5. Do vegans need to supplement with vitamin B 12?
Most of the vitamin B12 is produced by the microbes in our environment. This is further absorbed and accumulated in animal and plants. With the use of fluorides in water, use of anti-bacteria's, much of them are killed. Vitamin B 12 helps to generate red blood cells in our body. So, deficiency of B12 can cause anaemia, lethargy, pins and needles feeling, tiredness etc to name a few.
Cashews, nutritional yeast, b12 fortified bowls of cereal and vegan milk, mushrooms, nori, seaweeds, Japanese fermented black tea, soybean, tempeh to name a few are rich sources of vitamin b12 in vegans. If one is unable to meet the requirements dietary, they can consume 50micrograms Vitamin b12 a day or 2000 micrograms a week as a supplement.
6. What should be omega 6: omega 1 ratio in an adult's diet?
One doesn't need to eat fish to meet the requirements for omega 3. Fishes get omega 3 from seaweeds and marine planktons. When we remove animal fat from our diet, we remove trans-fat and unhealthy fats from our diet, hence the ratio for omega 6 to omega 3 is low, which is 5:1 or 1:1.
A rise in Omega 6 in the body causes inflammation and results in heart issues, arthritis and many more health conditions. A typical diet shows a ratio as high as 25:1. Hence a vegan's diet is balanced in omega 6: omega 1 and rich sources of omega 3 are walnuts, chia seeds, pumpkin seeds, sesame seeds, hemp oil or hemp seeds, extra virgin olive oil, wheat germs, flaxseed, dark green leafy vegetables, spirulina and algae to name a few.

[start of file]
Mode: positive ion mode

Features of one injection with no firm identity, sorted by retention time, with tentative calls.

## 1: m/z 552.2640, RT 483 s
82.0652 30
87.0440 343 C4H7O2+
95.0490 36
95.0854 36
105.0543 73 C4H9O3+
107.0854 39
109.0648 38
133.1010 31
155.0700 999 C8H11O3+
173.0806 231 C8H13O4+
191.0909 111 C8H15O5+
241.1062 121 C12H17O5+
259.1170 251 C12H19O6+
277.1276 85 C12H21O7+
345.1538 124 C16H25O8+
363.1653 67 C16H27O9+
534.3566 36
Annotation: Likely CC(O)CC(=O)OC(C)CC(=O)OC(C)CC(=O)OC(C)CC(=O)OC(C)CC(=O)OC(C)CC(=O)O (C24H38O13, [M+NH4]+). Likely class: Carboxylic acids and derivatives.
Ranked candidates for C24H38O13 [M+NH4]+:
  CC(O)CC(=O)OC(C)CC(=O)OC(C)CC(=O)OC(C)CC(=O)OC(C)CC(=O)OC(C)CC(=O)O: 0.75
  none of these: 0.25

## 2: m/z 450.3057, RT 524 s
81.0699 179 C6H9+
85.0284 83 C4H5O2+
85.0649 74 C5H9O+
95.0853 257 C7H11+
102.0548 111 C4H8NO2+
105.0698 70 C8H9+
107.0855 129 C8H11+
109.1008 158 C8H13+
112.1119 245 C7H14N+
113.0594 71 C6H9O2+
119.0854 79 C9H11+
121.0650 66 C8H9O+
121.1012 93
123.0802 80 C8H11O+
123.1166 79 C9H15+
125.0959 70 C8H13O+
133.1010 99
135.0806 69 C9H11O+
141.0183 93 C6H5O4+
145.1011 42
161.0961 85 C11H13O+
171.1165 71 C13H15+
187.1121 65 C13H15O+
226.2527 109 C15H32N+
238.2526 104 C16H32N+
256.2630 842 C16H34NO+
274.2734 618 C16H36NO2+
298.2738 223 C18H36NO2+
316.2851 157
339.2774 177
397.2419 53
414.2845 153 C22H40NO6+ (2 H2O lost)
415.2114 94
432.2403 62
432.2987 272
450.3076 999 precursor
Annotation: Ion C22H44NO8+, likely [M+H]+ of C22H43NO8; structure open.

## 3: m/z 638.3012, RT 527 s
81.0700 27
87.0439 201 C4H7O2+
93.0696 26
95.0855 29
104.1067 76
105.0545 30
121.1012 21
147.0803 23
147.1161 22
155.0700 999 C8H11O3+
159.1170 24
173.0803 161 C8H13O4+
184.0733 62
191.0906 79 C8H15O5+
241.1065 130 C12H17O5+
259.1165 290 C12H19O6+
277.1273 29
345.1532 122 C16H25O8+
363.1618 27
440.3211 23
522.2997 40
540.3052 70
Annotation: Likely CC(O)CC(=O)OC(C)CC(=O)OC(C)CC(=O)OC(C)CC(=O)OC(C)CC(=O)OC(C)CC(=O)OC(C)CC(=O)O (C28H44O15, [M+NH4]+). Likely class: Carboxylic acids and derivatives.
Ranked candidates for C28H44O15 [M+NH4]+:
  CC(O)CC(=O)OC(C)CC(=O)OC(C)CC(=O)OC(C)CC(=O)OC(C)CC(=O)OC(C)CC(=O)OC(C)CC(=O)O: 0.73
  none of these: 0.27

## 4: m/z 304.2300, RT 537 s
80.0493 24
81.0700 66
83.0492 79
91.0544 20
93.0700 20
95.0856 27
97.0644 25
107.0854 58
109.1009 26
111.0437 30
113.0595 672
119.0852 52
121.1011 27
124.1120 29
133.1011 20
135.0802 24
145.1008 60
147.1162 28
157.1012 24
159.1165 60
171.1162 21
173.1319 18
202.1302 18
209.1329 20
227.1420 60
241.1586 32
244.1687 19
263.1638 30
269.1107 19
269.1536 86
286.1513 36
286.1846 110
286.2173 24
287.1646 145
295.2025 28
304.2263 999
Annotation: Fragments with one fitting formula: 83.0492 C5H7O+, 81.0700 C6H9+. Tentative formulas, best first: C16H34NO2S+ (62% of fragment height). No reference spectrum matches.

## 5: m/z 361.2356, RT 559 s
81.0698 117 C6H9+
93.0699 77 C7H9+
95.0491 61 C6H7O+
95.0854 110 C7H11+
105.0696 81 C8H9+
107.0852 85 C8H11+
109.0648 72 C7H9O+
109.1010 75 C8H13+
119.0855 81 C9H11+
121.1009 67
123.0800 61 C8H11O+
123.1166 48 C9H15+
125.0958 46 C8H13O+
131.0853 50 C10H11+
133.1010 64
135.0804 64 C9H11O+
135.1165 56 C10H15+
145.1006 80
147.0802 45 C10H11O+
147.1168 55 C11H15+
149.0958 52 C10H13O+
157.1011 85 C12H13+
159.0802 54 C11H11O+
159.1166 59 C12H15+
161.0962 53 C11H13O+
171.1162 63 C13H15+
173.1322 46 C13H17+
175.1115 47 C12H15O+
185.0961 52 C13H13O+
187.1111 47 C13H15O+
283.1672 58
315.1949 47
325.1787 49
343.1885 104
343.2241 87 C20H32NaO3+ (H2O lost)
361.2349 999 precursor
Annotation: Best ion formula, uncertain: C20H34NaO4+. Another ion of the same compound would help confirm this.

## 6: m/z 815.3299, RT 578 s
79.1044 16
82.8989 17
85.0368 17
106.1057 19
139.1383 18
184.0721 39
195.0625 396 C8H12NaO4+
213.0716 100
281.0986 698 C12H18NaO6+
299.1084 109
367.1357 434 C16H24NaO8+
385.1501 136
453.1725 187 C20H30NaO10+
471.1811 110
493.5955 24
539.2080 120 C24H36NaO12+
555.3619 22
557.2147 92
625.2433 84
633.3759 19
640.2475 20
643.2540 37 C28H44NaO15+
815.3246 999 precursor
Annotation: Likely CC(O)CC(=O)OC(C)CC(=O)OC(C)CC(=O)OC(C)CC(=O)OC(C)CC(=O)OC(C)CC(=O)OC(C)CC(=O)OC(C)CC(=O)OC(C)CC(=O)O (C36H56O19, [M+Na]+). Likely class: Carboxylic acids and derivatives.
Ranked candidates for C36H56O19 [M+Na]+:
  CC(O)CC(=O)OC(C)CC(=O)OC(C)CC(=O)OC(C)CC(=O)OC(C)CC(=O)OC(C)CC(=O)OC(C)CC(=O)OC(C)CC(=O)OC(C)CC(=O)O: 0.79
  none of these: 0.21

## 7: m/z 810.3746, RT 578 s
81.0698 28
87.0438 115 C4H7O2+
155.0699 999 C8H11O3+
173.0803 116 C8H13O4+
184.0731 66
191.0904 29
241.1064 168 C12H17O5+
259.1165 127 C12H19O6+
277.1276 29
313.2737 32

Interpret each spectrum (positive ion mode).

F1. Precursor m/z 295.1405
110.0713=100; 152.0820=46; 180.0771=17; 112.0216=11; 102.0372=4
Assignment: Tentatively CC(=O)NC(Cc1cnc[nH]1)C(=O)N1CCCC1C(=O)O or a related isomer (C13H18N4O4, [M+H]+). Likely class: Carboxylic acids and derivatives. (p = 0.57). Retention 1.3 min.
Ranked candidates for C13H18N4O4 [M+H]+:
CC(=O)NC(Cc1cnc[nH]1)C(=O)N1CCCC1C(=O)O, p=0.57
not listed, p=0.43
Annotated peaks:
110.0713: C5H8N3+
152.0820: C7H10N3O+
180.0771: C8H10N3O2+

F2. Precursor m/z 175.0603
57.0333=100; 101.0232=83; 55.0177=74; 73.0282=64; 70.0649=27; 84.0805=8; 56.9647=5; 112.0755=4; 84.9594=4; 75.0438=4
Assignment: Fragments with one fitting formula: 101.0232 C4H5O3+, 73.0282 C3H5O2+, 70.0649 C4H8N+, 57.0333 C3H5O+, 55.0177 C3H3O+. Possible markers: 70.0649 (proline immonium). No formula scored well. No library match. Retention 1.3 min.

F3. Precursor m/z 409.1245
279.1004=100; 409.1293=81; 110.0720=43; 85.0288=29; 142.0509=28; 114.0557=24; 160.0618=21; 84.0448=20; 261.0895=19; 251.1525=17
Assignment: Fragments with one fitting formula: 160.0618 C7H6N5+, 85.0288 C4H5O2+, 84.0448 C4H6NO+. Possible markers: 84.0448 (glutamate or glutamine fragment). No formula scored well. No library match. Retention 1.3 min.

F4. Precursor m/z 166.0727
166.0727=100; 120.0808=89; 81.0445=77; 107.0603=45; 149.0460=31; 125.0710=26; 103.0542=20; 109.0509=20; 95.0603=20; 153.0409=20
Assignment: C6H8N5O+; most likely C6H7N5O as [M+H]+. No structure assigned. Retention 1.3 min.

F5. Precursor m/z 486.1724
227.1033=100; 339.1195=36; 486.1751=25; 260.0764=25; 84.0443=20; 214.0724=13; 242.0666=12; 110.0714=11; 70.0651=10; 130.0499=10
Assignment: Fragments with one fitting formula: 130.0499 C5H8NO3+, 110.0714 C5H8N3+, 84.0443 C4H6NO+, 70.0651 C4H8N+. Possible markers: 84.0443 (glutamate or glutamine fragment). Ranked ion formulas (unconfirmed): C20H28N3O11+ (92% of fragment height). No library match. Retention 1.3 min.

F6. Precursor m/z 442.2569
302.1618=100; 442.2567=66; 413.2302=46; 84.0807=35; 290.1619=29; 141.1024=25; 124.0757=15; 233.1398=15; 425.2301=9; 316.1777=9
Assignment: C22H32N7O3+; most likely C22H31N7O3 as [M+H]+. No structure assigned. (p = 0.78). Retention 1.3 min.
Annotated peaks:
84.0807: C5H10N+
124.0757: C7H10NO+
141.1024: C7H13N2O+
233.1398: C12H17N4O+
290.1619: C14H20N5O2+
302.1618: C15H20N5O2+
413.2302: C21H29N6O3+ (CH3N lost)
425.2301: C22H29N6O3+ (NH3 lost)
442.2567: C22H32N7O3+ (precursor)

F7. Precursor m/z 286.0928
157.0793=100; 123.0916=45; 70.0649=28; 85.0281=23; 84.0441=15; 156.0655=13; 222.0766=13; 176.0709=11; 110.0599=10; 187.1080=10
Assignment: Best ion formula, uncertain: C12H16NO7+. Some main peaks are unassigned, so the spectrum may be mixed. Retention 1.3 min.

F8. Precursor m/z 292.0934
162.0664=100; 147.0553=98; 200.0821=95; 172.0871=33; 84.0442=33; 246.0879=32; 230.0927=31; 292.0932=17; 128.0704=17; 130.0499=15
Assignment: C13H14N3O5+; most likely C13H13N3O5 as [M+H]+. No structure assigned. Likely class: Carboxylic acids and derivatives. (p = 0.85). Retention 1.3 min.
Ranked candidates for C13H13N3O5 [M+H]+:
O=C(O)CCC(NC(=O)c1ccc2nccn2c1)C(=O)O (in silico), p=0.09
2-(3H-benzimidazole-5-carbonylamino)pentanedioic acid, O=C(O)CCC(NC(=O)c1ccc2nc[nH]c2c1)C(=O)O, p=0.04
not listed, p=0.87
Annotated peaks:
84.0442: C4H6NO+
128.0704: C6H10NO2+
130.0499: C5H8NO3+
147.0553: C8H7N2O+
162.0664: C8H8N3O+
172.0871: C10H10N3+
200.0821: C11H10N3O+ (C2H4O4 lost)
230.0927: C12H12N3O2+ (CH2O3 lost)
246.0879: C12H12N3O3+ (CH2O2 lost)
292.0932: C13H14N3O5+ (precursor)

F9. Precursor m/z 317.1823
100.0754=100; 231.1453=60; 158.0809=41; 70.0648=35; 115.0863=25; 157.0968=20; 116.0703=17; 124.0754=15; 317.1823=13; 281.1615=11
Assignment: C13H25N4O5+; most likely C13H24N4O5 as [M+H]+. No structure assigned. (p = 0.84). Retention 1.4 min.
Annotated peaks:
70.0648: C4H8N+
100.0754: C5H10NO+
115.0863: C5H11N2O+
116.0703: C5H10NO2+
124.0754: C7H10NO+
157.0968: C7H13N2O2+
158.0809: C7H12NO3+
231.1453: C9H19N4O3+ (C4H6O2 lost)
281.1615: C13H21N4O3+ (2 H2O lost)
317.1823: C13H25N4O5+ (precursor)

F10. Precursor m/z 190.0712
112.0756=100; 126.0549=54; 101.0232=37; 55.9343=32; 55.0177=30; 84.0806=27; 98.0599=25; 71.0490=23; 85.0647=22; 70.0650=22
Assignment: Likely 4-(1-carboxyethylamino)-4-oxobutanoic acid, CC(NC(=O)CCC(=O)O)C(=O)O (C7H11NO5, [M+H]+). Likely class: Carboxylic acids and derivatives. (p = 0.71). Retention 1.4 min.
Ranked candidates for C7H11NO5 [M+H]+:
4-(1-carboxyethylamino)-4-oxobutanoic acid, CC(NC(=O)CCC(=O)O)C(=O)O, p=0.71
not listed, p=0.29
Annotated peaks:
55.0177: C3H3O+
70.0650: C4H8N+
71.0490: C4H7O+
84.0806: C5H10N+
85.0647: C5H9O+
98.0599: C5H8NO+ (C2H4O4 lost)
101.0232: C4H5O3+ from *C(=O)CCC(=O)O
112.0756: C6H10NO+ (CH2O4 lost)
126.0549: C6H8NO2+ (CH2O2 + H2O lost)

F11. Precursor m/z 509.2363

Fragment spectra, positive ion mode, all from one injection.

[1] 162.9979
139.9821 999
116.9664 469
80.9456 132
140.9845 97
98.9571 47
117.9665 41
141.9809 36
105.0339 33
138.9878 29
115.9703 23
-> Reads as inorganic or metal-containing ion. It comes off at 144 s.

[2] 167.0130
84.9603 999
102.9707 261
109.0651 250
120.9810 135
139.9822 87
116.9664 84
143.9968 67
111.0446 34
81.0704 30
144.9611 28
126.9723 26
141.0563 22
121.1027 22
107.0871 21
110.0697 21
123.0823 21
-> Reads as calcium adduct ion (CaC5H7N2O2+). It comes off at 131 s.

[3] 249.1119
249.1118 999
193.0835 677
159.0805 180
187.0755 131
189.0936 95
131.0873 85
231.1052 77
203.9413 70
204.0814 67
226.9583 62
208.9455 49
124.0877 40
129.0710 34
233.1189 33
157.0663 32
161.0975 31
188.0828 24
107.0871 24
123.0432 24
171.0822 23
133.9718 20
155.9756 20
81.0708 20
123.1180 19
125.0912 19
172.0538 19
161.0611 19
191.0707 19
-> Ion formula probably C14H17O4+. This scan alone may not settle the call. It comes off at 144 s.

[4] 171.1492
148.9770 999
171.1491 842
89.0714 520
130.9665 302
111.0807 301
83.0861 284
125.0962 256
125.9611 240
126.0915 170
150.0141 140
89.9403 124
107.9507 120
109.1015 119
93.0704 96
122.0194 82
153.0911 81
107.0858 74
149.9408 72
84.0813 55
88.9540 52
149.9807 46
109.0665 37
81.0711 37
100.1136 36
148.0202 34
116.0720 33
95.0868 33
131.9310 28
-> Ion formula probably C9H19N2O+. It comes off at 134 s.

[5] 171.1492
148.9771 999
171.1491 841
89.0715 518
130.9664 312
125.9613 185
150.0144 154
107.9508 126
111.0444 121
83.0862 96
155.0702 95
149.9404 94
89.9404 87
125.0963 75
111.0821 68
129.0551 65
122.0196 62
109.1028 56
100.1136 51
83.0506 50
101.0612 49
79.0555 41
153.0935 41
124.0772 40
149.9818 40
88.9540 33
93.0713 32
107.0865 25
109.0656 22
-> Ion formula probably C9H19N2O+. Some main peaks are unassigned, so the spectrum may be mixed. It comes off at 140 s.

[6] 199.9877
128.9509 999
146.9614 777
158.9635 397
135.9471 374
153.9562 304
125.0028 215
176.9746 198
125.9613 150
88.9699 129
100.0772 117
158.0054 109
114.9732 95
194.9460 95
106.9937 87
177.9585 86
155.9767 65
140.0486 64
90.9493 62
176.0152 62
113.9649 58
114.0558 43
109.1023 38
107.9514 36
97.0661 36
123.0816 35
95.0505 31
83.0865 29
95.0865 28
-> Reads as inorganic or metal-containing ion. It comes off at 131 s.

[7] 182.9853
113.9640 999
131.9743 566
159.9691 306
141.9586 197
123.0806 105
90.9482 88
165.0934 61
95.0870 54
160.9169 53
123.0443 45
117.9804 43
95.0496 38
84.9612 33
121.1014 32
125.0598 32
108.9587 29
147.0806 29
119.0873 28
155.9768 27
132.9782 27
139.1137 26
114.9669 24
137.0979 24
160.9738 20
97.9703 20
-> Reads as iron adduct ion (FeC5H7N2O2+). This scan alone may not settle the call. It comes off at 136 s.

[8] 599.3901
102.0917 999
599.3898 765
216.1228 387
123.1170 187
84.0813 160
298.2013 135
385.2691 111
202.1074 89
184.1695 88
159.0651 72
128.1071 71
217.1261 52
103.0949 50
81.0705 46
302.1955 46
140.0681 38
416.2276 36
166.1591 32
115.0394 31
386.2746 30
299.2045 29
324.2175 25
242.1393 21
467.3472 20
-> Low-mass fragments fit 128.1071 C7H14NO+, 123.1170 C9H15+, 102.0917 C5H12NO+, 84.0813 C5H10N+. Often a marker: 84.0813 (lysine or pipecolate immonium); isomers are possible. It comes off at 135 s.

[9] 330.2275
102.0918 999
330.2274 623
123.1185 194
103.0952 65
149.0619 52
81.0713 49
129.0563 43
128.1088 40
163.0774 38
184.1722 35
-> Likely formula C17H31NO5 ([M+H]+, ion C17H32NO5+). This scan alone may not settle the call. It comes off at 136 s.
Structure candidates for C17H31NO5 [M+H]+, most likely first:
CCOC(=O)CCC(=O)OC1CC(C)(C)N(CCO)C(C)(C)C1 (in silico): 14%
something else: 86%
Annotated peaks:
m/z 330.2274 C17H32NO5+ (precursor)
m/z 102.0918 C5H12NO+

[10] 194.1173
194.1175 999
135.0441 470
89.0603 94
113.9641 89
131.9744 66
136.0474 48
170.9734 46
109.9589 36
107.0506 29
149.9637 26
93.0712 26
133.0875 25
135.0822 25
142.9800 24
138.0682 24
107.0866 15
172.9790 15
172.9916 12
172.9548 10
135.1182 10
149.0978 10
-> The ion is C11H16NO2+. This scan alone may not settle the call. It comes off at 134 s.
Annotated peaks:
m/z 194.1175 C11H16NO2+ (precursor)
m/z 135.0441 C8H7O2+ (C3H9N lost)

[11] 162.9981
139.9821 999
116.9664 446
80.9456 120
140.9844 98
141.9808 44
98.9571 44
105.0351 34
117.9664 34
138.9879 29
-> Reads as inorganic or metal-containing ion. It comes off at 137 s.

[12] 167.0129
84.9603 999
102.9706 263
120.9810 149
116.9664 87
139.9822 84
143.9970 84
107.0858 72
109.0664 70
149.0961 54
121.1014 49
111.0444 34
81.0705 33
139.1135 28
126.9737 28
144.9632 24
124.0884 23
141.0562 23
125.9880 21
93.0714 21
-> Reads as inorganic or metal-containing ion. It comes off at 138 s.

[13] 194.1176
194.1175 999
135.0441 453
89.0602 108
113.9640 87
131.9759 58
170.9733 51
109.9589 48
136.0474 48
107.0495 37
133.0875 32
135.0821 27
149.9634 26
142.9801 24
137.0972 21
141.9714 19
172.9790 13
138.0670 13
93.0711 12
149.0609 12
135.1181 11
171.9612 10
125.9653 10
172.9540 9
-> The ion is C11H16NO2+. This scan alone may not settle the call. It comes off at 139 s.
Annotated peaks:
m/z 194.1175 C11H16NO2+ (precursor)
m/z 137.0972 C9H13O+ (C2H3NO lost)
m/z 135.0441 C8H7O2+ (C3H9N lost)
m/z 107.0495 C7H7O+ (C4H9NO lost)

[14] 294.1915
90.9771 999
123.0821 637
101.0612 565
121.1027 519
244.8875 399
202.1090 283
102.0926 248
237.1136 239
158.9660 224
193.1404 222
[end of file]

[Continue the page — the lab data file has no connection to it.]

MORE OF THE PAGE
7. If not ghee, what are the healthy vegan sources for fat?
Some healthy fats for vegans include almonds, almond milk, coconut oil, coconut, hemp oil and walnuts. Unfortunately, if you are following a vegan diet, ghee has to be excluded. Probably, this is the reason I am still a vegetarian as Ghee is liquid gold to me.
8. What are some other important nutrients for vegans to consider?
Some other important nutrients to consider on a vegan diet are Zinc and Calcium. A well-balanced diet of nuts and seeds, chickpeas and dips like hummus, tofu, quinoa are rich sources of zinc. Sesame seeds, almonds, green leafy vegetables are also rich sources of calcium.
9. Are vegans at risk of Vitamin D deficiency?
Most population, in general, have vitamin D deficiency. To absorb Vitamin D, expose 20 minutes out in the sun every morning and evening. Also, consider some vitamin D supplement if you are unable to meet your requirements.
10. What gut-friendly foods should be included by vegans?
To improve your gut health, get some probiotics like kombucha, fermented rice water, coconut yoghurt or coconut kefir, kimchi, dhokla, sauerkraut, kimchi, miso, sourdough bread etc. Evidence-based nutrition and modern science have suggested that a vegan diet or a plant-based diet provides numerous health benefits as long as they are balanced and free of chemicals and pesticides. Being a vegan, vegetarian or a meat-eater is a completely personal choice.
About the author: This is a guest article by Swati Bathwal, an accredited practising Dietitian Nutritionist and Public Health Dietitian, Certified Diabetes Educator, an accredited Anthropometrist and a registered Yoga Teacher.